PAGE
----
Ultra will use its autonomous vehicles to move passengers from parking areas to the terminal at the new Chengdu airport, which is also scheduled for completion next year. This will be the second deployment of this technology in the world, following Heathrow Airport in London, where it has been used for seven years.
Alexander Kirby, founder and managing director of Final Approach, a company that focuses on developing “airport cities”, has worked closely with Gatwick Airport south of London. He says connectivity with China has grown significantly now that Gatwick has direct connections with Chengdu in Sichuan province, Chongqing and Tianjin and is about to start service to Shanghai. He adds that the automotive and aerospace companies around Gatwick do a lot of business with China.
Budd says there will still be a large role for European companies in China as industry and technology in the country are upgraded in the next decade.
“There are many precedents in the world for what is happening in China. You look at what happened in Japan after the Second World War. I can remember when I was a kid, things made in Japan were regarded as rubbish. Yet they started by not innovating, but by refining, motorbikes, stereos, camera systems. They were basically designing manufacturing systems. Just-in-time processes basically developed in Japan. The same is going to happen to China.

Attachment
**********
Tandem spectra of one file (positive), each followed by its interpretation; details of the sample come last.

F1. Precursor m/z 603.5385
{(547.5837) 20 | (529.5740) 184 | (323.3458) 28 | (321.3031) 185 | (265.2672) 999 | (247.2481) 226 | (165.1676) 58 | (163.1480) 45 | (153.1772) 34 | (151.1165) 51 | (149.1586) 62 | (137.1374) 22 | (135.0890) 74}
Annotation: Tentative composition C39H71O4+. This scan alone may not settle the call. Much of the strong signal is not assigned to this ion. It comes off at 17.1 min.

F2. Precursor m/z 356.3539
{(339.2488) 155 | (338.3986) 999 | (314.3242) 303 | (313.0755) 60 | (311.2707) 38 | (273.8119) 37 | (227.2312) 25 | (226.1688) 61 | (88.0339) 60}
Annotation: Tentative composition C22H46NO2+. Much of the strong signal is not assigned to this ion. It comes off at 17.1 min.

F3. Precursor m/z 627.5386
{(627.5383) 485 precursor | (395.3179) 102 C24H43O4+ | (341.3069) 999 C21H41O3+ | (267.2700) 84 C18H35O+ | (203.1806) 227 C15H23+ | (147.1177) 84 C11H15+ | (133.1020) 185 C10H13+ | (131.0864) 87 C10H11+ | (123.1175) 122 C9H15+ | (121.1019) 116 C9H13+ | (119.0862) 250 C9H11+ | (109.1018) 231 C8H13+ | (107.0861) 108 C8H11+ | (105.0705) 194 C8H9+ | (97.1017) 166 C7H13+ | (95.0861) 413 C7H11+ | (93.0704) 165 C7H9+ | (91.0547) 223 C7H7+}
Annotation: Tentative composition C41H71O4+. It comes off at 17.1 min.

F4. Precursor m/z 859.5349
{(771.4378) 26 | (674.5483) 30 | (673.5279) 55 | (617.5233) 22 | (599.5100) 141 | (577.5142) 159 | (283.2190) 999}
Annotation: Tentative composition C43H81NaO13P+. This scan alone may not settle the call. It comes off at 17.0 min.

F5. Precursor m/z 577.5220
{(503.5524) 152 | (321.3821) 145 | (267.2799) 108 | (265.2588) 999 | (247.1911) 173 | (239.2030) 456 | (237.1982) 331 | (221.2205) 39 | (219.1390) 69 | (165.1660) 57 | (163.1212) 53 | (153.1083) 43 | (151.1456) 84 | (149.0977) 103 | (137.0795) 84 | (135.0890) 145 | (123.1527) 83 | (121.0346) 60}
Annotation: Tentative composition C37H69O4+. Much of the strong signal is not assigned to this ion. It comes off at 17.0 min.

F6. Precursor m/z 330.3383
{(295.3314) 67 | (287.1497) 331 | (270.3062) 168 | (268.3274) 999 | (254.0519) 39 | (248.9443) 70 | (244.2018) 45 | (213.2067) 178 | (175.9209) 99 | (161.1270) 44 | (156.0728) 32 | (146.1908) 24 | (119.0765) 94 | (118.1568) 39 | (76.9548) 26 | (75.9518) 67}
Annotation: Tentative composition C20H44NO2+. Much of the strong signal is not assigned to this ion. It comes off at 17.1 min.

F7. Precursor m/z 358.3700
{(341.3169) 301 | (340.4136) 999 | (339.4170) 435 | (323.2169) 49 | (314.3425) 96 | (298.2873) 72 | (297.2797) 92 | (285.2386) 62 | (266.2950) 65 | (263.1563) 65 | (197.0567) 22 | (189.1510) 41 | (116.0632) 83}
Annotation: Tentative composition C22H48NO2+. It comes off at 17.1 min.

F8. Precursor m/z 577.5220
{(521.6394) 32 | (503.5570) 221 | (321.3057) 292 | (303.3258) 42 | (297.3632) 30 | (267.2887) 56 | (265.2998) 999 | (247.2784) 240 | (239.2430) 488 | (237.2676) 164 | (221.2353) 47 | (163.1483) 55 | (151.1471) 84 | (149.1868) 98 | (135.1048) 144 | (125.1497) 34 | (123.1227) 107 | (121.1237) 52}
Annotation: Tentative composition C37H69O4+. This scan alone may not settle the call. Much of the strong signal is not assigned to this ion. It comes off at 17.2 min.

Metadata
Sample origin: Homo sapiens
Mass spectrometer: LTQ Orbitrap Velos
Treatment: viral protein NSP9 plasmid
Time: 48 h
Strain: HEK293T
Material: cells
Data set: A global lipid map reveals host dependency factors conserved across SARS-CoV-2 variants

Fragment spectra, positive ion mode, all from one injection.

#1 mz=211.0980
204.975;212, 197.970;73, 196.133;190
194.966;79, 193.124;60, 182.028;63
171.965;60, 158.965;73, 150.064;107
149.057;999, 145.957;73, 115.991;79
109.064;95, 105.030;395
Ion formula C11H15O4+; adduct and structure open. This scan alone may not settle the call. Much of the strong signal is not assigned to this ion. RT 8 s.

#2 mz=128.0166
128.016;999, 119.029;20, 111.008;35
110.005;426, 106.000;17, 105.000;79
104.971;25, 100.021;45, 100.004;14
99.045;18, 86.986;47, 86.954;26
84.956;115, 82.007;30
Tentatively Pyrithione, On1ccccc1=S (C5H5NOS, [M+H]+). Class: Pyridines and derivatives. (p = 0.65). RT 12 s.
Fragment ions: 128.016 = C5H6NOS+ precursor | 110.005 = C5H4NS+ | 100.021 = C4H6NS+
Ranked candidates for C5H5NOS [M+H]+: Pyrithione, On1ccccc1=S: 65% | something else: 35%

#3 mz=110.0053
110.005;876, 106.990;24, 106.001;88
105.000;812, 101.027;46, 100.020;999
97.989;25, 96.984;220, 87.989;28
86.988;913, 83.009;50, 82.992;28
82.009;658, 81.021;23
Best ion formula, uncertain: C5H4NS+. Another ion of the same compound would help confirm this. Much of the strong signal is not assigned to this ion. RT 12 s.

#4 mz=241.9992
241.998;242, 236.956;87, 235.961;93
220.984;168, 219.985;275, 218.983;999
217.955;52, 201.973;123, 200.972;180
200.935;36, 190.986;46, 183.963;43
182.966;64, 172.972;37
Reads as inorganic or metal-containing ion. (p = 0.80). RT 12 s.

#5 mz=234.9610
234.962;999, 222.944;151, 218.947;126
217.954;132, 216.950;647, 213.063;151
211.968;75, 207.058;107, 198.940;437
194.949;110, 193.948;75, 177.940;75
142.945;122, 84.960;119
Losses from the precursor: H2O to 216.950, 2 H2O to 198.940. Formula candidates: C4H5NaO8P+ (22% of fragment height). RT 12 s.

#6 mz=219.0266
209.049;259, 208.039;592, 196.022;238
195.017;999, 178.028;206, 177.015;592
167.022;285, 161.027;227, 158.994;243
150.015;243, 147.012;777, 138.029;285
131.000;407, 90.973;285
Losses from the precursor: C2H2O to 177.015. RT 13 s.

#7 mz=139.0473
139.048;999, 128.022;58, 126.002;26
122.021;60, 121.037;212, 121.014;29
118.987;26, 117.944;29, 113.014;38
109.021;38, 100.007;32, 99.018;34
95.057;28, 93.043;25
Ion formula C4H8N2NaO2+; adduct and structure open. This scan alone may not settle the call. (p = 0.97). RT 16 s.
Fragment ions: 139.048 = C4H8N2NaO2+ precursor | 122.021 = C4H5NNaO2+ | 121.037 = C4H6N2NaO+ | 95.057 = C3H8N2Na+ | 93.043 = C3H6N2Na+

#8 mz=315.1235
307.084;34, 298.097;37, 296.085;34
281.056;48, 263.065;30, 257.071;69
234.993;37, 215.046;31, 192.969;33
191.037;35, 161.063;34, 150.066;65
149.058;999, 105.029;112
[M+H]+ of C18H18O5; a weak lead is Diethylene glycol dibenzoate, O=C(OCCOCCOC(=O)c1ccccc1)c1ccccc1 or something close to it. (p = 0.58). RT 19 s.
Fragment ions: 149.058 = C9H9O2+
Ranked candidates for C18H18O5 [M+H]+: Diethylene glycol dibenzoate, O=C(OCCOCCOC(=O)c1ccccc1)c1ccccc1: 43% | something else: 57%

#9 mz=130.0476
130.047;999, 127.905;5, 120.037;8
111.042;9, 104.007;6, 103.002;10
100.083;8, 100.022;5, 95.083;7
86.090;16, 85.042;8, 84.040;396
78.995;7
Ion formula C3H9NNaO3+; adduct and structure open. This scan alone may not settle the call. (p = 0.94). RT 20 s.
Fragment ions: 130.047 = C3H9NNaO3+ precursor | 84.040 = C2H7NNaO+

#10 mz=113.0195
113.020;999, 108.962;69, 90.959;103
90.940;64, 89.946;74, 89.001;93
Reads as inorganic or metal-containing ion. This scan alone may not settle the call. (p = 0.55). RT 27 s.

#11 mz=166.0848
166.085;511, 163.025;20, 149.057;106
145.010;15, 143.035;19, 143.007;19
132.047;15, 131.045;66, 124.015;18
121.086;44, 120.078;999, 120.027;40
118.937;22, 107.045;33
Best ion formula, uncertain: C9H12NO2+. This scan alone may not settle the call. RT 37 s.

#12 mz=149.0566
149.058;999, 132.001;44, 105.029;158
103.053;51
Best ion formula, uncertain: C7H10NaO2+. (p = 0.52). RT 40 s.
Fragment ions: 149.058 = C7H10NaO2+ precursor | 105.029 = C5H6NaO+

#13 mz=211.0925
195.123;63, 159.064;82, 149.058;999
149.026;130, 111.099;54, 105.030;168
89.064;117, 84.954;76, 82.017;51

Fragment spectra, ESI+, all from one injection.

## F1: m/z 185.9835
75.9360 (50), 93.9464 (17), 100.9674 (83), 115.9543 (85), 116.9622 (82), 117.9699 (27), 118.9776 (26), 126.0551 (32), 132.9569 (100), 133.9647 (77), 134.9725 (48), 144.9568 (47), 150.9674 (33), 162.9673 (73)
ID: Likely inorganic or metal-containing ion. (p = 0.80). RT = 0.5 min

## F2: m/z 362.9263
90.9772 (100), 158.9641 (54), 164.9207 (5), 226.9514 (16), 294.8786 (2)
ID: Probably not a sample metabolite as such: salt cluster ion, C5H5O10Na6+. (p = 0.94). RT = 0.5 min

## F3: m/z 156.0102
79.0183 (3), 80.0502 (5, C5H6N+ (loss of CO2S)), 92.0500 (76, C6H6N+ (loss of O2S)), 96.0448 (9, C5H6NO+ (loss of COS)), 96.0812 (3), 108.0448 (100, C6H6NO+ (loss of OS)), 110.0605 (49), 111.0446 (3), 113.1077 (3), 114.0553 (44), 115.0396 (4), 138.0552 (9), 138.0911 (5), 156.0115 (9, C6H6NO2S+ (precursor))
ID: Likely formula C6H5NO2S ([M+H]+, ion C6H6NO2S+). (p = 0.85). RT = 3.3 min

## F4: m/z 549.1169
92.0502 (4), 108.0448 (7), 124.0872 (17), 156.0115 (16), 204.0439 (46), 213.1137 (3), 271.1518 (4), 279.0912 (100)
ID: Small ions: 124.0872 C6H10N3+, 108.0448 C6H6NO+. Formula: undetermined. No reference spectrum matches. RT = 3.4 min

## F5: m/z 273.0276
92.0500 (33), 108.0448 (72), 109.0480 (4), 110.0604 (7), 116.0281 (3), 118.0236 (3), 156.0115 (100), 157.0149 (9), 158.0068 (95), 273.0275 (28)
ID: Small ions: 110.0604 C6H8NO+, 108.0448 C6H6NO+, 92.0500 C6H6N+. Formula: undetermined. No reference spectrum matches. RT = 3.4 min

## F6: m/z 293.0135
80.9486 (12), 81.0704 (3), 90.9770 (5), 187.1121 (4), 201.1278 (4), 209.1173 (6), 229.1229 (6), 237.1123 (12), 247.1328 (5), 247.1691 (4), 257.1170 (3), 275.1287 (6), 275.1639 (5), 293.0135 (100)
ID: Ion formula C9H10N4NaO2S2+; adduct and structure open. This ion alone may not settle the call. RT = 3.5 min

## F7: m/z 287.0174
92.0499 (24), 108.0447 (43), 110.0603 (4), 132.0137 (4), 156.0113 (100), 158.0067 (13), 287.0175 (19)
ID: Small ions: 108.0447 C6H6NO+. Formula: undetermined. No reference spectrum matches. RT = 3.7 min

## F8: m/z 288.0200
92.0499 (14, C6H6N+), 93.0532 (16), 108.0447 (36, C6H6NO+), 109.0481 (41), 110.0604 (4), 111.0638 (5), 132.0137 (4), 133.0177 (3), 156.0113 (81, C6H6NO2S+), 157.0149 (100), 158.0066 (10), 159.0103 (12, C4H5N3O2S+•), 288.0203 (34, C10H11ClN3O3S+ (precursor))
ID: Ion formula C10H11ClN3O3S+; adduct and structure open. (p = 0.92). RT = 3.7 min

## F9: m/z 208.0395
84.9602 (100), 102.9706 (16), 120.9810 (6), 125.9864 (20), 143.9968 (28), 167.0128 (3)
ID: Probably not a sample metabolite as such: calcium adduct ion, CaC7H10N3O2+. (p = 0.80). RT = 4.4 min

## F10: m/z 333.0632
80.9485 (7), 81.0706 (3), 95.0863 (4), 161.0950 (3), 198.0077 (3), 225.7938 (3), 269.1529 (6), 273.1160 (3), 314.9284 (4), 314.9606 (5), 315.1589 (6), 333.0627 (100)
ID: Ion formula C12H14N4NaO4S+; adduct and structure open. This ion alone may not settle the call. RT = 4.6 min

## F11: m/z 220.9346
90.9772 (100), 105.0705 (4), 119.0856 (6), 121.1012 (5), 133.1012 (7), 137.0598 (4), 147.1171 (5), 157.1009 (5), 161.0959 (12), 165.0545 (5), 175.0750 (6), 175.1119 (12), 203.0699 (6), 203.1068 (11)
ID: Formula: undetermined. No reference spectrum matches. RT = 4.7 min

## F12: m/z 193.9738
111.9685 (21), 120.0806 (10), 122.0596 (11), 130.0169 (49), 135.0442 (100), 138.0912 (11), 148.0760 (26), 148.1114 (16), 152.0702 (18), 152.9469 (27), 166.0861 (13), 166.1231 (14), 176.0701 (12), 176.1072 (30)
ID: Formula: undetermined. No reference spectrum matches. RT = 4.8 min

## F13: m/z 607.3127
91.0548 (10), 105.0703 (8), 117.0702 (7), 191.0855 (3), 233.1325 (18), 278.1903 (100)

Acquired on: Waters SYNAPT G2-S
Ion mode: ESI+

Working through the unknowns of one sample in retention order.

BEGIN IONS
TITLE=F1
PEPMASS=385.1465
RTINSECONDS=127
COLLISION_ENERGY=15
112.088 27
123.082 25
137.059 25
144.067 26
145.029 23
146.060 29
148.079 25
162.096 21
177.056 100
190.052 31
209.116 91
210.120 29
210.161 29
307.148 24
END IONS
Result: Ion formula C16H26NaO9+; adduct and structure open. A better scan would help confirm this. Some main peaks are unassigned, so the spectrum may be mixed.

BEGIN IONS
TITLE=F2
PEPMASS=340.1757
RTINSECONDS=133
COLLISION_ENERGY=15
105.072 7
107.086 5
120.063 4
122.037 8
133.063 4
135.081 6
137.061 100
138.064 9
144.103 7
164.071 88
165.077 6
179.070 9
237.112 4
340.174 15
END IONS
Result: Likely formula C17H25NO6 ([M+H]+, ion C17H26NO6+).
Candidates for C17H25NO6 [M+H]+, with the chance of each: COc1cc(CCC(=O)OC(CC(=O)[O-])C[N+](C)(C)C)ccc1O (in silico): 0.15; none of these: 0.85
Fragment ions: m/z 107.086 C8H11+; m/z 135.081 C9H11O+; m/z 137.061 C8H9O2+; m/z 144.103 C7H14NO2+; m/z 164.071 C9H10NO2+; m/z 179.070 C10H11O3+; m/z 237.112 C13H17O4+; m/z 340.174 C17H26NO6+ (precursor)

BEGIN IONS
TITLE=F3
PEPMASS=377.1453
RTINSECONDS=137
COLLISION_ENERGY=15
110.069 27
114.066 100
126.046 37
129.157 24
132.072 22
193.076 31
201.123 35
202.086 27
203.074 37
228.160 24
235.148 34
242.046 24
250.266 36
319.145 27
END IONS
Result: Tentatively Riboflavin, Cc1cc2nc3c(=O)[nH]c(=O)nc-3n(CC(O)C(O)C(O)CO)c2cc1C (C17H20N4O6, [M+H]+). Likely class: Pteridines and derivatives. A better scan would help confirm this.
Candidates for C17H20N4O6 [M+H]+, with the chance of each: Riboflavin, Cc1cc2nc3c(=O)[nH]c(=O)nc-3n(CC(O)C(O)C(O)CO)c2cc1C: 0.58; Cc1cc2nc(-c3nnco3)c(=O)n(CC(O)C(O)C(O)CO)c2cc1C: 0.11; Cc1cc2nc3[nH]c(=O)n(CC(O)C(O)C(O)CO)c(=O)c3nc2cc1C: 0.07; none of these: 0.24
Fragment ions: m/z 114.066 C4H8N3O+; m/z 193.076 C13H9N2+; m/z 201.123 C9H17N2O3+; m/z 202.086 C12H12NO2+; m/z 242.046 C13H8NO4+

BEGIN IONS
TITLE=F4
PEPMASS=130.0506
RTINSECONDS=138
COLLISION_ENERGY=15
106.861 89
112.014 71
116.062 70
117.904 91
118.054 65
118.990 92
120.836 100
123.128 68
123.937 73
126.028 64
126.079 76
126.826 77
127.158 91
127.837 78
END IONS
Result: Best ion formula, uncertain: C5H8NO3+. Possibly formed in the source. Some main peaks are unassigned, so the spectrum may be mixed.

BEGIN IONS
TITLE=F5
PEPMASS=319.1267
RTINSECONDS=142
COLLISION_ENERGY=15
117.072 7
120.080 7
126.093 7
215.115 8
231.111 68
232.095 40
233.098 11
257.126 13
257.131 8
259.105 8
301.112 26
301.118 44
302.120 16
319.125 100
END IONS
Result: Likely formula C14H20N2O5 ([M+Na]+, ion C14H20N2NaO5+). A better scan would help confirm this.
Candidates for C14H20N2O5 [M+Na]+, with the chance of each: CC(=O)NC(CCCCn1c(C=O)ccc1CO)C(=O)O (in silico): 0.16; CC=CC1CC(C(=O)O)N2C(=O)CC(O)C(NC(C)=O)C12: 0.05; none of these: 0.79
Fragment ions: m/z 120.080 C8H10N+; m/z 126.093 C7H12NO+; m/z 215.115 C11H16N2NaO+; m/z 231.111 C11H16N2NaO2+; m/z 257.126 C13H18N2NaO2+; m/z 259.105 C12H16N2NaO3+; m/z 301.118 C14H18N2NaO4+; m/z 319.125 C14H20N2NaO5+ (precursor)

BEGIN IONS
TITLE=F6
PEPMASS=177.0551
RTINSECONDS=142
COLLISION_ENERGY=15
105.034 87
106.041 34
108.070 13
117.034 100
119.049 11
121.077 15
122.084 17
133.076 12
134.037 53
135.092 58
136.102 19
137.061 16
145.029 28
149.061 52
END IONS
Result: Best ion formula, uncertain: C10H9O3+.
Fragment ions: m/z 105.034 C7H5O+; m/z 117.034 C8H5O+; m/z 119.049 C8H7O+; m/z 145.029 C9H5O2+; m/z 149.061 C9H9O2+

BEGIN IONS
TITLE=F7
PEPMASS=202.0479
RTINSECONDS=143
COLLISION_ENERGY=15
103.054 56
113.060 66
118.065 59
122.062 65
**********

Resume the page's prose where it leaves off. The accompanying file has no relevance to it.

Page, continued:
“That doesn’t mean that everybody else is not going to be part of the venture,” he adds. “They are going to get involved in our economies and we are going to remain involved in theirs. It is very shortsighted to think that any one of us is going to be knocked off the planet in terms of business opportunities. That is not the way it works.”
“The airport area is designed for people, for their living and working and convenience.” LIU DINGDING vice-general manager of Beijing New Aerotropolis Holdings
The entrance to the departure gates.
The Daxing airport is still under construction.
Members of the sustainable airports seminar examine a model of Daxing airport.
A delegation from Atlanta airport takes a selfie at Daxing airport.
Workers work on the roof of Daxing airport.